Great Synagogue (Hrodna)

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Great Synagogue (Hrodna)
Главная синагога Гродно Харальная сінагога y Горадні 2.jpg
Basic information
Location Belarus Vialikaja Trajeckaja
Street 59a,
Hrodna, Belarus
Affiliation Orthodox Judaism
Status active
Architectural description
Architect(s) Iya Frunkin
Architectural style Gothic style
Completed 1902

The Great Synagogue of Hrodna, (Belarusian: Харальная сінагога, Горадня, Russian: Большая Хоральная синагога, Гродно) located in Hrodna, Belarus, dates from the 16th century and is a 2007 candidate for UNESCO World Heritage Site.[1]

History[edit]

The Great Synagogue of Hrodna was built from 1576 to 1580 by Santi Gucci, who designed a Wooden synagogue at Rabbi Mordechai Yaffe's invitation. In 1887, the Hrodna Jews owned 88% of the commercial enterprises, 76% of the factories and workshops, and over 65% of the real estate in the city. Their property was estimated at 842,000 roubles at a time when the total sum of the city's properties was 1,202,000 roubles. In 1898, one of the first savings and loan cooperatives in Russia was founded in Grodno.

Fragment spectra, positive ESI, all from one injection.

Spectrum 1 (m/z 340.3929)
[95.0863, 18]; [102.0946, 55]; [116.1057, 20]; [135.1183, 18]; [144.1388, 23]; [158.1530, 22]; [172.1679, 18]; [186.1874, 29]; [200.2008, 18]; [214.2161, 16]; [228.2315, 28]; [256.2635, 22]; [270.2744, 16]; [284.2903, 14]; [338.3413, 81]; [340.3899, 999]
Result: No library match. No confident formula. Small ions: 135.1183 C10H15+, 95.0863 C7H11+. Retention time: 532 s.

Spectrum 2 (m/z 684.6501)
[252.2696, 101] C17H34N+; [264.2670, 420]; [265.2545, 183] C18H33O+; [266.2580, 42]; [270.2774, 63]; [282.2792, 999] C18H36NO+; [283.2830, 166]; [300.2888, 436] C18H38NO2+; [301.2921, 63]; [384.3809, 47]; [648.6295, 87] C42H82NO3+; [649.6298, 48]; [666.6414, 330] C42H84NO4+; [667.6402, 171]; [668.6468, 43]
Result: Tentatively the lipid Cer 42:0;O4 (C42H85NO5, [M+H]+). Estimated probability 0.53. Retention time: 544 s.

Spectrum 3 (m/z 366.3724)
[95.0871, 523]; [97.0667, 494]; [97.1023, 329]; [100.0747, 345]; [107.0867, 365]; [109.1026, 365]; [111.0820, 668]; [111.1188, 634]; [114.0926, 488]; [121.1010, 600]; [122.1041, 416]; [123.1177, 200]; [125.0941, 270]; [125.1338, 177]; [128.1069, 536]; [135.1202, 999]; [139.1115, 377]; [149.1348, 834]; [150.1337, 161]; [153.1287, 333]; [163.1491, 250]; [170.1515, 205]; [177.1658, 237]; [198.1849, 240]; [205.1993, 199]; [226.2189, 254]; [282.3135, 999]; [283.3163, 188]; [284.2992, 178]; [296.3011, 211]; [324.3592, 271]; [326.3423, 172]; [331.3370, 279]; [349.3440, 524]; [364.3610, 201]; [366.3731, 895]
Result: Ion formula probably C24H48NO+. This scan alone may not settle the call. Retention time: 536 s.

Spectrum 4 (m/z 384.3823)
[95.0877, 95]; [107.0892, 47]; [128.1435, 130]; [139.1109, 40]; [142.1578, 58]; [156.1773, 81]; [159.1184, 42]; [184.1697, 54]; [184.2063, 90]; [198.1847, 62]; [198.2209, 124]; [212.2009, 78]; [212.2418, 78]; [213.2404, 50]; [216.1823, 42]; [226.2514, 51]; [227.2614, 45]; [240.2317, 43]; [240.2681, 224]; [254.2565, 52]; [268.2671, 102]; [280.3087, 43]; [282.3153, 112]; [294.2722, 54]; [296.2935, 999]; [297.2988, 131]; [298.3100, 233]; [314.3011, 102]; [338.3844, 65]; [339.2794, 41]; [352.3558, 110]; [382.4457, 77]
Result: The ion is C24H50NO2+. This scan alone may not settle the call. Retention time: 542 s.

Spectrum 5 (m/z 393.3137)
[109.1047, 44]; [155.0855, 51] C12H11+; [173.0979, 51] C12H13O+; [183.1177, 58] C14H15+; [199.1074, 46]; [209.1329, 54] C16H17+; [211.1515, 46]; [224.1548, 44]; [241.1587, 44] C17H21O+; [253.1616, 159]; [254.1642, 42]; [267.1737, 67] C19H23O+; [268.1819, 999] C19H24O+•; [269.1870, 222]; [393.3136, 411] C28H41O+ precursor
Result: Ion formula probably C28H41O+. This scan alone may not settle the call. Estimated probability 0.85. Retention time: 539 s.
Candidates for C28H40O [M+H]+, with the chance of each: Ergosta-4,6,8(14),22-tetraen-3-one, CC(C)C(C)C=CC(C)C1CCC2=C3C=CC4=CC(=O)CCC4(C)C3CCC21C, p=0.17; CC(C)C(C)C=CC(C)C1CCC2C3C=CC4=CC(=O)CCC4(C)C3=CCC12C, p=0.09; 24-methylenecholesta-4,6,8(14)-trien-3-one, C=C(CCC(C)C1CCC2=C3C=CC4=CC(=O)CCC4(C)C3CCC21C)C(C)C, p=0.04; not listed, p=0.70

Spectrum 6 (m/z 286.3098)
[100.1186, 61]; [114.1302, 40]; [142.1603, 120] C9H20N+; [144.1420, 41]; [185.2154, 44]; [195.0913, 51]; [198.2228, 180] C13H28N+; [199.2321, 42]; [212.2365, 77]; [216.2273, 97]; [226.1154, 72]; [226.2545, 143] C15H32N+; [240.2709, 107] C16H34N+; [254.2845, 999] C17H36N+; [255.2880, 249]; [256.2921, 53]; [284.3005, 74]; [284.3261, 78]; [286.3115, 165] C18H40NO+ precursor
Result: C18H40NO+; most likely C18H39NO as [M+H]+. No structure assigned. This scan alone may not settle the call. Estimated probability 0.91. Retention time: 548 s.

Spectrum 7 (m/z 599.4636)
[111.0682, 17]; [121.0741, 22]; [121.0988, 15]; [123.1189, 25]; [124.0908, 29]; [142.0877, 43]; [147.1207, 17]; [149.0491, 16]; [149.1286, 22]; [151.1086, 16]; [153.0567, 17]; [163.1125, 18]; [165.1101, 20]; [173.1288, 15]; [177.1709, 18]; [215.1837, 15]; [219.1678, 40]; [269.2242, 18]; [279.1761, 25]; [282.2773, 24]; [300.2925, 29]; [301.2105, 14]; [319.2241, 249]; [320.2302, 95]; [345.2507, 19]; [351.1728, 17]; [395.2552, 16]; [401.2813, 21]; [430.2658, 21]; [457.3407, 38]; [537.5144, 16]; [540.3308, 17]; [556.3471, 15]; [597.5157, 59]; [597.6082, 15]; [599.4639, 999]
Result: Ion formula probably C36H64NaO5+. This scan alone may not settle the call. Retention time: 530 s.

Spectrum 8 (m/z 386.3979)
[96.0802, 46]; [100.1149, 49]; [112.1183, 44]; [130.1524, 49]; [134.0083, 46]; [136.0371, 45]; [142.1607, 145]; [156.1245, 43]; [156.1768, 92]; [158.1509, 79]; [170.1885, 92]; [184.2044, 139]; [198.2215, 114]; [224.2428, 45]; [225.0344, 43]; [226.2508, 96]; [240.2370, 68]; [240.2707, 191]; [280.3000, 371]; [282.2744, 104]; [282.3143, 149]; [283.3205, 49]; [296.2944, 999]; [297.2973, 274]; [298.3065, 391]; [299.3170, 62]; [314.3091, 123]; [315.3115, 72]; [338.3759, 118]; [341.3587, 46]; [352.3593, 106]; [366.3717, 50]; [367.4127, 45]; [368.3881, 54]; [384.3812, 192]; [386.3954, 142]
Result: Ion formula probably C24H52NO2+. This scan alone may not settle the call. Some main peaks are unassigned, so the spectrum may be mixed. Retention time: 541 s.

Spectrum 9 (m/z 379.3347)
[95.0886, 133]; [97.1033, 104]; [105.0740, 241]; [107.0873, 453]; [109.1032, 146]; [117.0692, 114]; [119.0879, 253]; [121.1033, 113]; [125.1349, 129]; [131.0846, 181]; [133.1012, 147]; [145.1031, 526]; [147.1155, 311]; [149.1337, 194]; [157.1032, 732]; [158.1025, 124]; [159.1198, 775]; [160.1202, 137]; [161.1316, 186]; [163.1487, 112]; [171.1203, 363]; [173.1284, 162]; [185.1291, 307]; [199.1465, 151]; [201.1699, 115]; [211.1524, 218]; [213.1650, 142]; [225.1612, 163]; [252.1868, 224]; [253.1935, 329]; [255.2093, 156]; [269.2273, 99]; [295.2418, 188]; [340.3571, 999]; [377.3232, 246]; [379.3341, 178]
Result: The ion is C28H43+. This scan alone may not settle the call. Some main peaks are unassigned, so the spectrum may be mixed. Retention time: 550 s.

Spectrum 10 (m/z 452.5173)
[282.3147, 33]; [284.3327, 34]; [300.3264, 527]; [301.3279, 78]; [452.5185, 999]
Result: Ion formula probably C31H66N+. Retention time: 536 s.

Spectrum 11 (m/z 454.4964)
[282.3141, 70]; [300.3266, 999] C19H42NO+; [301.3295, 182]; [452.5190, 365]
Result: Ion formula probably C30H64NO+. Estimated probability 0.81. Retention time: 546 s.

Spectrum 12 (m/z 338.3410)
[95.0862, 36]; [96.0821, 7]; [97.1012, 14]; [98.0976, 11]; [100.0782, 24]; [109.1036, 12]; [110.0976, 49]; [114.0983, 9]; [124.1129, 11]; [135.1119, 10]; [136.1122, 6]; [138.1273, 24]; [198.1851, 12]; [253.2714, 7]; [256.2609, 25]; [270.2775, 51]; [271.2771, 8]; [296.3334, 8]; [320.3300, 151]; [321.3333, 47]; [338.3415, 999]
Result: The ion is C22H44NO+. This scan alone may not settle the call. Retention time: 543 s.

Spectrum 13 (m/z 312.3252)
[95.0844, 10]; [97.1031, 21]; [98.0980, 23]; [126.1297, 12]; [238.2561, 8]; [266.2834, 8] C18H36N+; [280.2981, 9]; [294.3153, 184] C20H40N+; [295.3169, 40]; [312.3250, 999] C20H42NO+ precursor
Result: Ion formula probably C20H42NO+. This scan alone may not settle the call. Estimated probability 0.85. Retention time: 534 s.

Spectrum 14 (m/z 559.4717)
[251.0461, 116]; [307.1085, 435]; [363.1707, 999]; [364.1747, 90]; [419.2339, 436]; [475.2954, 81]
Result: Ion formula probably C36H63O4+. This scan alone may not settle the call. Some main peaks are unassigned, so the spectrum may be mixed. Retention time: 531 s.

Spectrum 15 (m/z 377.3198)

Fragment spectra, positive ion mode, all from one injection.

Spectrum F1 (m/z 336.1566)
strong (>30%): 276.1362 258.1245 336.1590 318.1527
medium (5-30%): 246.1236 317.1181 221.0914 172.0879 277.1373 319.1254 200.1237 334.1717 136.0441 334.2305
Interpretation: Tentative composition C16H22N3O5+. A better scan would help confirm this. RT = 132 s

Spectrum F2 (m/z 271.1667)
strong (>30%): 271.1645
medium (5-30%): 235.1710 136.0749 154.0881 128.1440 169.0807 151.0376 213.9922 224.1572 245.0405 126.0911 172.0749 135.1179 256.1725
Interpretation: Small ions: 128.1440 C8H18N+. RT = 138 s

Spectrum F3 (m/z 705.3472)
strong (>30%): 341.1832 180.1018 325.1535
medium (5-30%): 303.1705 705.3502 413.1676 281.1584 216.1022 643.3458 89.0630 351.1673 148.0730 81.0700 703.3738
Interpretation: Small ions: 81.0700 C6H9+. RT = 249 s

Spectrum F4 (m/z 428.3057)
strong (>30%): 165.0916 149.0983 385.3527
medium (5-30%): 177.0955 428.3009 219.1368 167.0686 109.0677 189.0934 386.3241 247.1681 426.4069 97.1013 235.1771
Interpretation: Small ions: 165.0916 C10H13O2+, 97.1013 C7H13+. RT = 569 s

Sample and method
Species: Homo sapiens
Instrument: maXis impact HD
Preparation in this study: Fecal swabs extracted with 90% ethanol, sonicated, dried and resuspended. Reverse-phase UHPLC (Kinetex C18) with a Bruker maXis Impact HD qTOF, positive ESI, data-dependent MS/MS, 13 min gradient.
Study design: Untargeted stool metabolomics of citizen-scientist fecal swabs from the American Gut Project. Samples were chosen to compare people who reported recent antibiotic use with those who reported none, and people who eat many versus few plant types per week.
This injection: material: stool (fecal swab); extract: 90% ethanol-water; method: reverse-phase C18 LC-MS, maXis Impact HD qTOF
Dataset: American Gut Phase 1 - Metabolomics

The synagogue burned down in 1902. Under the supervision of Iya Frunkin, the Jewish community built another synagogue in the eclectic and moorish style from 1902 to 1905. By 1907, the city boasted a state Jewish school, a girls' school, a craft shelter, a Talmud-Yeshiva, 107 Jewish primary schools, and 5 elementary schools for girls. This was unique in Russia.

There were also two Jewish libraries and several Jewish charitable organizations working in the city.

Jews played a very significant role in city life as industrialists, merchants, craftsmen, owners of printing houses, doctors, and teachers. There was said to be a special "Hrodna Aura," created by its cultured and intelligent population. For this reason Grodno was considered to be one of the Jewish intellectual capitals of Europe.

The Jews of Hrodna became known around the world including such luminaries as:

The interior of the synagogue was vandalized in 1941 by Nazis. Soviet authorities closed the synagogue in 1944. The synagogue was returned to the Jewish community in 1991; however, it remains in disrepair.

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Coordinates: 53°40′43″N 23°49′29″E / 53.6786°N 23.8246°E / 53.6786; 23.8246